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Gary Ridgway

From Academic Kids

Gary Leon Ridgway (born February 18, 1949) is a former truck painter for the Kenworth Truck Company and the most prolific serial killer in American history. He was arrested on November 30, 2001, for the murders of four women whose deaths were attributed to the Green River Killer and two years later pleaded guilty to 48 counts of murder. He has been married several times and has one son.

Ridgway was raised in a seemingly stable home, but his mother reportedly dominated the household and, especially, her son. Friends and family alike described him upon his arrest as friendly but strange; the same man who went door to door for his Pentecostal church was also obsessed with prostitutes and had dysfunctional relationships with women.

Ridgway was arrested in 1982 and 2001 for charges related to prostitution. He became a suspect in 1983 for the Green River killings, and on April 7, 1987, police took hair and saliva samples that were later subjected to a DNA analysis, which provided the evidence for his arrest warrant.

Early in August 2003, Seattle television news reported that Ridgway had been moved from a maximum security cell at King County Jail to an undisclosed location. Other news reports stated that his lawyers were closing a plea bargain that would spare him the death penalty in return for his confession to a number of the Green River murders.

On November 5, 2003, Ridgway entered a guilty plea to 48 charges of first-degree aggravated murder as part of a plea bargain, agreed to in June, that would spare him execution in exchange for his cooperation in locating the remains of his victims and providing other details. In his statement accompanying his guilty plea, Ridgway explained all of his victims had been killed inside of King County, Washington, and that he had transported and dumped the remains of the two women near Portland, Oregon, to confuse the police.

Public opinion remains divided as to whether a confessed murderer of 48 people should be spared execution in a state that has the death penalty and imposes it on people who have killed far fewer victims. Deputy prosecutor Jeffrey Baird noted in court that the deal contained "the names of 41 victims who would not be the subject of State v. Ridgway if it were not for the plea agreement," and King County Prosecuting Attorney Norm Maleng explained his decision to make the deal:

"We could have gone forward with seven counts, but that is all we could have ever hoped to solve. At the end of that trial, whatever the outcome, there would have been lingering doubts about the rest of these crimes. This agreement was the avenue to the truth. And in the end, the search for the truth is still why we have a criminal justice system.... Gary Ridgway does not deserve our mercy. He does not deserve to live. The mercy provided by today's resolution is directed not at Ridgway, but toward the families who have suffered so much...."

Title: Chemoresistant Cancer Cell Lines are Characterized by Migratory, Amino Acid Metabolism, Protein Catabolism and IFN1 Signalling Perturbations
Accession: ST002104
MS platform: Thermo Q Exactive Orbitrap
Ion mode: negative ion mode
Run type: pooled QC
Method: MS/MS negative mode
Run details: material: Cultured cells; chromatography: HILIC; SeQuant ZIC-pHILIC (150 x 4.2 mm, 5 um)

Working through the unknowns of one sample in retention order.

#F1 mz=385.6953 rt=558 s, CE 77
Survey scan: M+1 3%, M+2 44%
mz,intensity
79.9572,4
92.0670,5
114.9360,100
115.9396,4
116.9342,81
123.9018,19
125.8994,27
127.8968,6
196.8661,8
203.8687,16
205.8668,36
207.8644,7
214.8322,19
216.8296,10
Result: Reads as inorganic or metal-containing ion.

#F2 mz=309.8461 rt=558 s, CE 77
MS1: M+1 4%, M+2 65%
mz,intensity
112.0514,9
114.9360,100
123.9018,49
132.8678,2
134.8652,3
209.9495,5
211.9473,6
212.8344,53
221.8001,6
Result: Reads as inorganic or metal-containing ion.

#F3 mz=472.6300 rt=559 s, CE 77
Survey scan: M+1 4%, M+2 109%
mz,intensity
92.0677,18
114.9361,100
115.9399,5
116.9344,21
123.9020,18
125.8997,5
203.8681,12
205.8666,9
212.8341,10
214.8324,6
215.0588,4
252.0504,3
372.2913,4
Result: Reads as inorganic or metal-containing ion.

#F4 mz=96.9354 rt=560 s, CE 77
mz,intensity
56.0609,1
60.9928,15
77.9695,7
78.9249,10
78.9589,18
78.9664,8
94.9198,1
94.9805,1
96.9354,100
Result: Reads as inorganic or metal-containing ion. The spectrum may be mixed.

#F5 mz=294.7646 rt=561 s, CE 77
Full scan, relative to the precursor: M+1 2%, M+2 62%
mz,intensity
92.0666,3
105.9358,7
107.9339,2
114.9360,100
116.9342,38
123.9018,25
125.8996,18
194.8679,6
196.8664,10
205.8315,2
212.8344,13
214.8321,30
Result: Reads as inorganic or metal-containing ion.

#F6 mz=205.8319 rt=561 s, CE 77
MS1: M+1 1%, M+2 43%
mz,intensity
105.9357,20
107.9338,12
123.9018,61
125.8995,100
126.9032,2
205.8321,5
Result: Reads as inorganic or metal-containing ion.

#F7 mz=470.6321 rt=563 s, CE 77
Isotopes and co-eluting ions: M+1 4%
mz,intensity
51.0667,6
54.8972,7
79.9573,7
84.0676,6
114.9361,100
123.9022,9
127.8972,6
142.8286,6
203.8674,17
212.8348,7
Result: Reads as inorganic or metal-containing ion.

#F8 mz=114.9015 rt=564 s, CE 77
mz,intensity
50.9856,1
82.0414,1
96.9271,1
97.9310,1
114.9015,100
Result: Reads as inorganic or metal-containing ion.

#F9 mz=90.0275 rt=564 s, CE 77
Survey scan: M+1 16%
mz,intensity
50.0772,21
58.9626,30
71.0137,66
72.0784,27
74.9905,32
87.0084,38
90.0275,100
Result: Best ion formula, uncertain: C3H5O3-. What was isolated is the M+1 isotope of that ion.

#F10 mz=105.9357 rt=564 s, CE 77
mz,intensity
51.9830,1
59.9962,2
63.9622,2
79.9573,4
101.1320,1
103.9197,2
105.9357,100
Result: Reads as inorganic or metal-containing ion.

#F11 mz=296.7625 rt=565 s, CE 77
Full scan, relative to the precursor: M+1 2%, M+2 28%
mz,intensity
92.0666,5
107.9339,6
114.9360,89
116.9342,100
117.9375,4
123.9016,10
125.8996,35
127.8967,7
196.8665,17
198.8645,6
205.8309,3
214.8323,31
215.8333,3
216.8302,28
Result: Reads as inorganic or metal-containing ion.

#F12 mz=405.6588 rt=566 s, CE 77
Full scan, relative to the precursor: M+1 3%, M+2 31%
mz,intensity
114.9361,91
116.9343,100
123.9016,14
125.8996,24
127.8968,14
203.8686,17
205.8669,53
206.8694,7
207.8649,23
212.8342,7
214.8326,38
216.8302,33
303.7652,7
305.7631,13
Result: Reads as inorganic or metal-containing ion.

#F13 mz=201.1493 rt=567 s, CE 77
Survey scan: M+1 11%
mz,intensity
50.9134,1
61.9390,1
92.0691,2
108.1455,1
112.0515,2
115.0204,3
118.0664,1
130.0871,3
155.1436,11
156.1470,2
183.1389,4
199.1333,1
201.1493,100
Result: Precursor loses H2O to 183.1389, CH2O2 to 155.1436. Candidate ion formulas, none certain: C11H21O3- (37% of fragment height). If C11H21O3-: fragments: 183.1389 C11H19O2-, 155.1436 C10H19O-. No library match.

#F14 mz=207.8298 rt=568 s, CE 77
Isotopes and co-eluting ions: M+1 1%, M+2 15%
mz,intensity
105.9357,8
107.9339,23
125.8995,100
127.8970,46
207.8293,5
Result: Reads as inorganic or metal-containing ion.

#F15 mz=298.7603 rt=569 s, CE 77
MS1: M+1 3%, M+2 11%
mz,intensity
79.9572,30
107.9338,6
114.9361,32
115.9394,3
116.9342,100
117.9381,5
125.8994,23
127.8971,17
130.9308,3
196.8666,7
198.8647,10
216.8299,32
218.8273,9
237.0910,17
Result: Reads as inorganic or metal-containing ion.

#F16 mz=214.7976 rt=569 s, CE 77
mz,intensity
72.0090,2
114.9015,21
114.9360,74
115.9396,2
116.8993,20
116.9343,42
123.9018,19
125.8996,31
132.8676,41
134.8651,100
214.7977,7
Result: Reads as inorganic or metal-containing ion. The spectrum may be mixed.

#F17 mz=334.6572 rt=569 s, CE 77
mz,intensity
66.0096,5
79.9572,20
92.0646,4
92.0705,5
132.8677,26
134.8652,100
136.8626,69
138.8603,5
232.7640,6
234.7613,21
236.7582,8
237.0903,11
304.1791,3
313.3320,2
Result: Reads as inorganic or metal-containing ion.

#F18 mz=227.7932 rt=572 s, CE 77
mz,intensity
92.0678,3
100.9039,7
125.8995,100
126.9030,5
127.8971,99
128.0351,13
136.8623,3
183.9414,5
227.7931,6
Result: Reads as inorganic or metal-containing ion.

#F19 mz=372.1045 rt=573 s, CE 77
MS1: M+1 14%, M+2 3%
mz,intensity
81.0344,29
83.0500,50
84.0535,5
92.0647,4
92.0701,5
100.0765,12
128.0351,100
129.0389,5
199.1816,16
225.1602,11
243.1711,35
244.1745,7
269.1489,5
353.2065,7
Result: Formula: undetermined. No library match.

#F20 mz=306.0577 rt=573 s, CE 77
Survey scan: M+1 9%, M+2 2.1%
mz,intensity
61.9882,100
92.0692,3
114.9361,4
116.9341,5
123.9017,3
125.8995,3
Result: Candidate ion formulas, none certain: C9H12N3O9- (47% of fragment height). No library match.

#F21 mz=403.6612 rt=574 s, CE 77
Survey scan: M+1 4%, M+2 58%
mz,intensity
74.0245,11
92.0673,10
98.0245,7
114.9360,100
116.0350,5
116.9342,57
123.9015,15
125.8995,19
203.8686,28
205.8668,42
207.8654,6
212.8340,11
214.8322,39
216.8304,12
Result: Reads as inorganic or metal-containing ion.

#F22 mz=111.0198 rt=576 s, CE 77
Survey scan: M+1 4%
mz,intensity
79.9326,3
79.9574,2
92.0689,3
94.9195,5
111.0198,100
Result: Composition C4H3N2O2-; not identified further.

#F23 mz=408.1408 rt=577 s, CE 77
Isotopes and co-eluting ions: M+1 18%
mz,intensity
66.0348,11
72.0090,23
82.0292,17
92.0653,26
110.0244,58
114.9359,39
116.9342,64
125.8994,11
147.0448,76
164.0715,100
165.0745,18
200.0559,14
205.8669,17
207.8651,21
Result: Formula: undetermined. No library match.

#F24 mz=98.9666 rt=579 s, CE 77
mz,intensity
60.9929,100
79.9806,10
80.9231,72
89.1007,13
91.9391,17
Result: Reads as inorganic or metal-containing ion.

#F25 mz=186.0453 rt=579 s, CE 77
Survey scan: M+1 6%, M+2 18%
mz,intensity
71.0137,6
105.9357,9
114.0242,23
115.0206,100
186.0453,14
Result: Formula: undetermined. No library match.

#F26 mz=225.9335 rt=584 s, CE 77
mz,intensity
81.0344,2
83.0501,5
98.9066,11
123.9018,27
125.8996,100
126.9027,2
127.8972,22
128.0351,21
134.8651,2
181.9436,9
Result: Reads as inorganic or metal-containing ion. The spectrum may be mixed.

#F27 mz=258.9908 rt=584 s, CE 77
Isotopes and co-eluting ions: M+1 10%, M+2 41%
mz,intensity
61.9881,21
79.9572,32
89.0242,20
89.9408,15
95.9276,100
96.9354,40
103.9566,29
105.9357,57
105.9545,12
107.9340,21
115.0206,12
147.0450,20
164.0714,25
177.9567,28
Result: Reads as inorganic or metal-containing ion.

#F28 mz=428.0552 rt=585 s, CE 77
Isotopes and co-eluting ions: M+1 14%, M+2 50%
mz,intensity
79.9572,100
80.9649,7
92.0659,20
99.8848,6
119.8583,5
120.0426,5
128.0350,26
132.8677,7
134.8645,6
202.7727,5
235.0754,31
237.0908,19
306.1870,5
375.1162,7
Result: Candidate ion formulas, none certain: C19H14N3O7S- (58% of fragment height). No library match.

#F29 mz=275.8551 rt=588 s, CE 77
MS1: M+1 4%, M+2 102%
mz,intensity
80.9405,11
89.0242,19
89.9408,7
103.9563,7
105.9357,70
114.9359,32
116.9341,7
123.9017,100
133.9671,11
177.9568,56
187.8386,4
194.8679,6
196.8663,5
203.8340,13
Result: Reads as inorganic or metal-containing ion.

On December 18, 2003, King County Superior Court Judge Richard Jones sentenced Ridgway to 47 life sentences with no possibility of parole and one life sentence, to be served consecutively.

The murders

During a two-and-a-half-year period in the early 1980s, the Green River Killer is believed to have murdered as many as fifty people near the cities of Seattle and Tacoma, Washington. The remains of two of his victims were later found near Portland. The victims were largely female prostitutes and teenage runaways picked up along Pacific Highway South (Washington State Route 99) and strangled. Most of their bodies were dumped in and around the Green River, except for two victims in the Portland area.

In the early 1980s, the Kings County Police Department formed a task force to investigate the murders. The most notable members of the task force were Robert Keppel and Dave Reichert, who periodically interviewed incarcerated serial killer Ted Bundy from 1984 to Bundy's execution in 1989 in the hopes of both developing a profile of the killer and manipulating Bundy into confessing to some unsolved murders he was suspected of.

In November 2001, nearly twenty years after he had first been suspected in the killings, Ridgway was arrested on suspicion of murder for a number of the deaths after DNA evidence linked him to three of the victims.

It is known that Gary Ridgway led prosecutors to three bodies in 2003. On August 18, 2003, remains of a 16-year-old female found near Enumclaw, Washington, 40 feet from Washington State Route 410, were pronounced as belonging to Pammy Annette Avent, who had been believed to be a victim of the Green River Killer. The remains of Marie Malvar and April Buttram were found in September.

Ridgway confessed to more murders than any other American serial killer. Over a period of five months of police and prosecutor interviews, he confessed to 48 murders: 42 of the 49 murders on the police's list of probable Green River Killer victims and 6 more murders, including one as recently as 1998. On February 9, 2004, county prosecutors began to release the videotape records of Ridgway's confessions.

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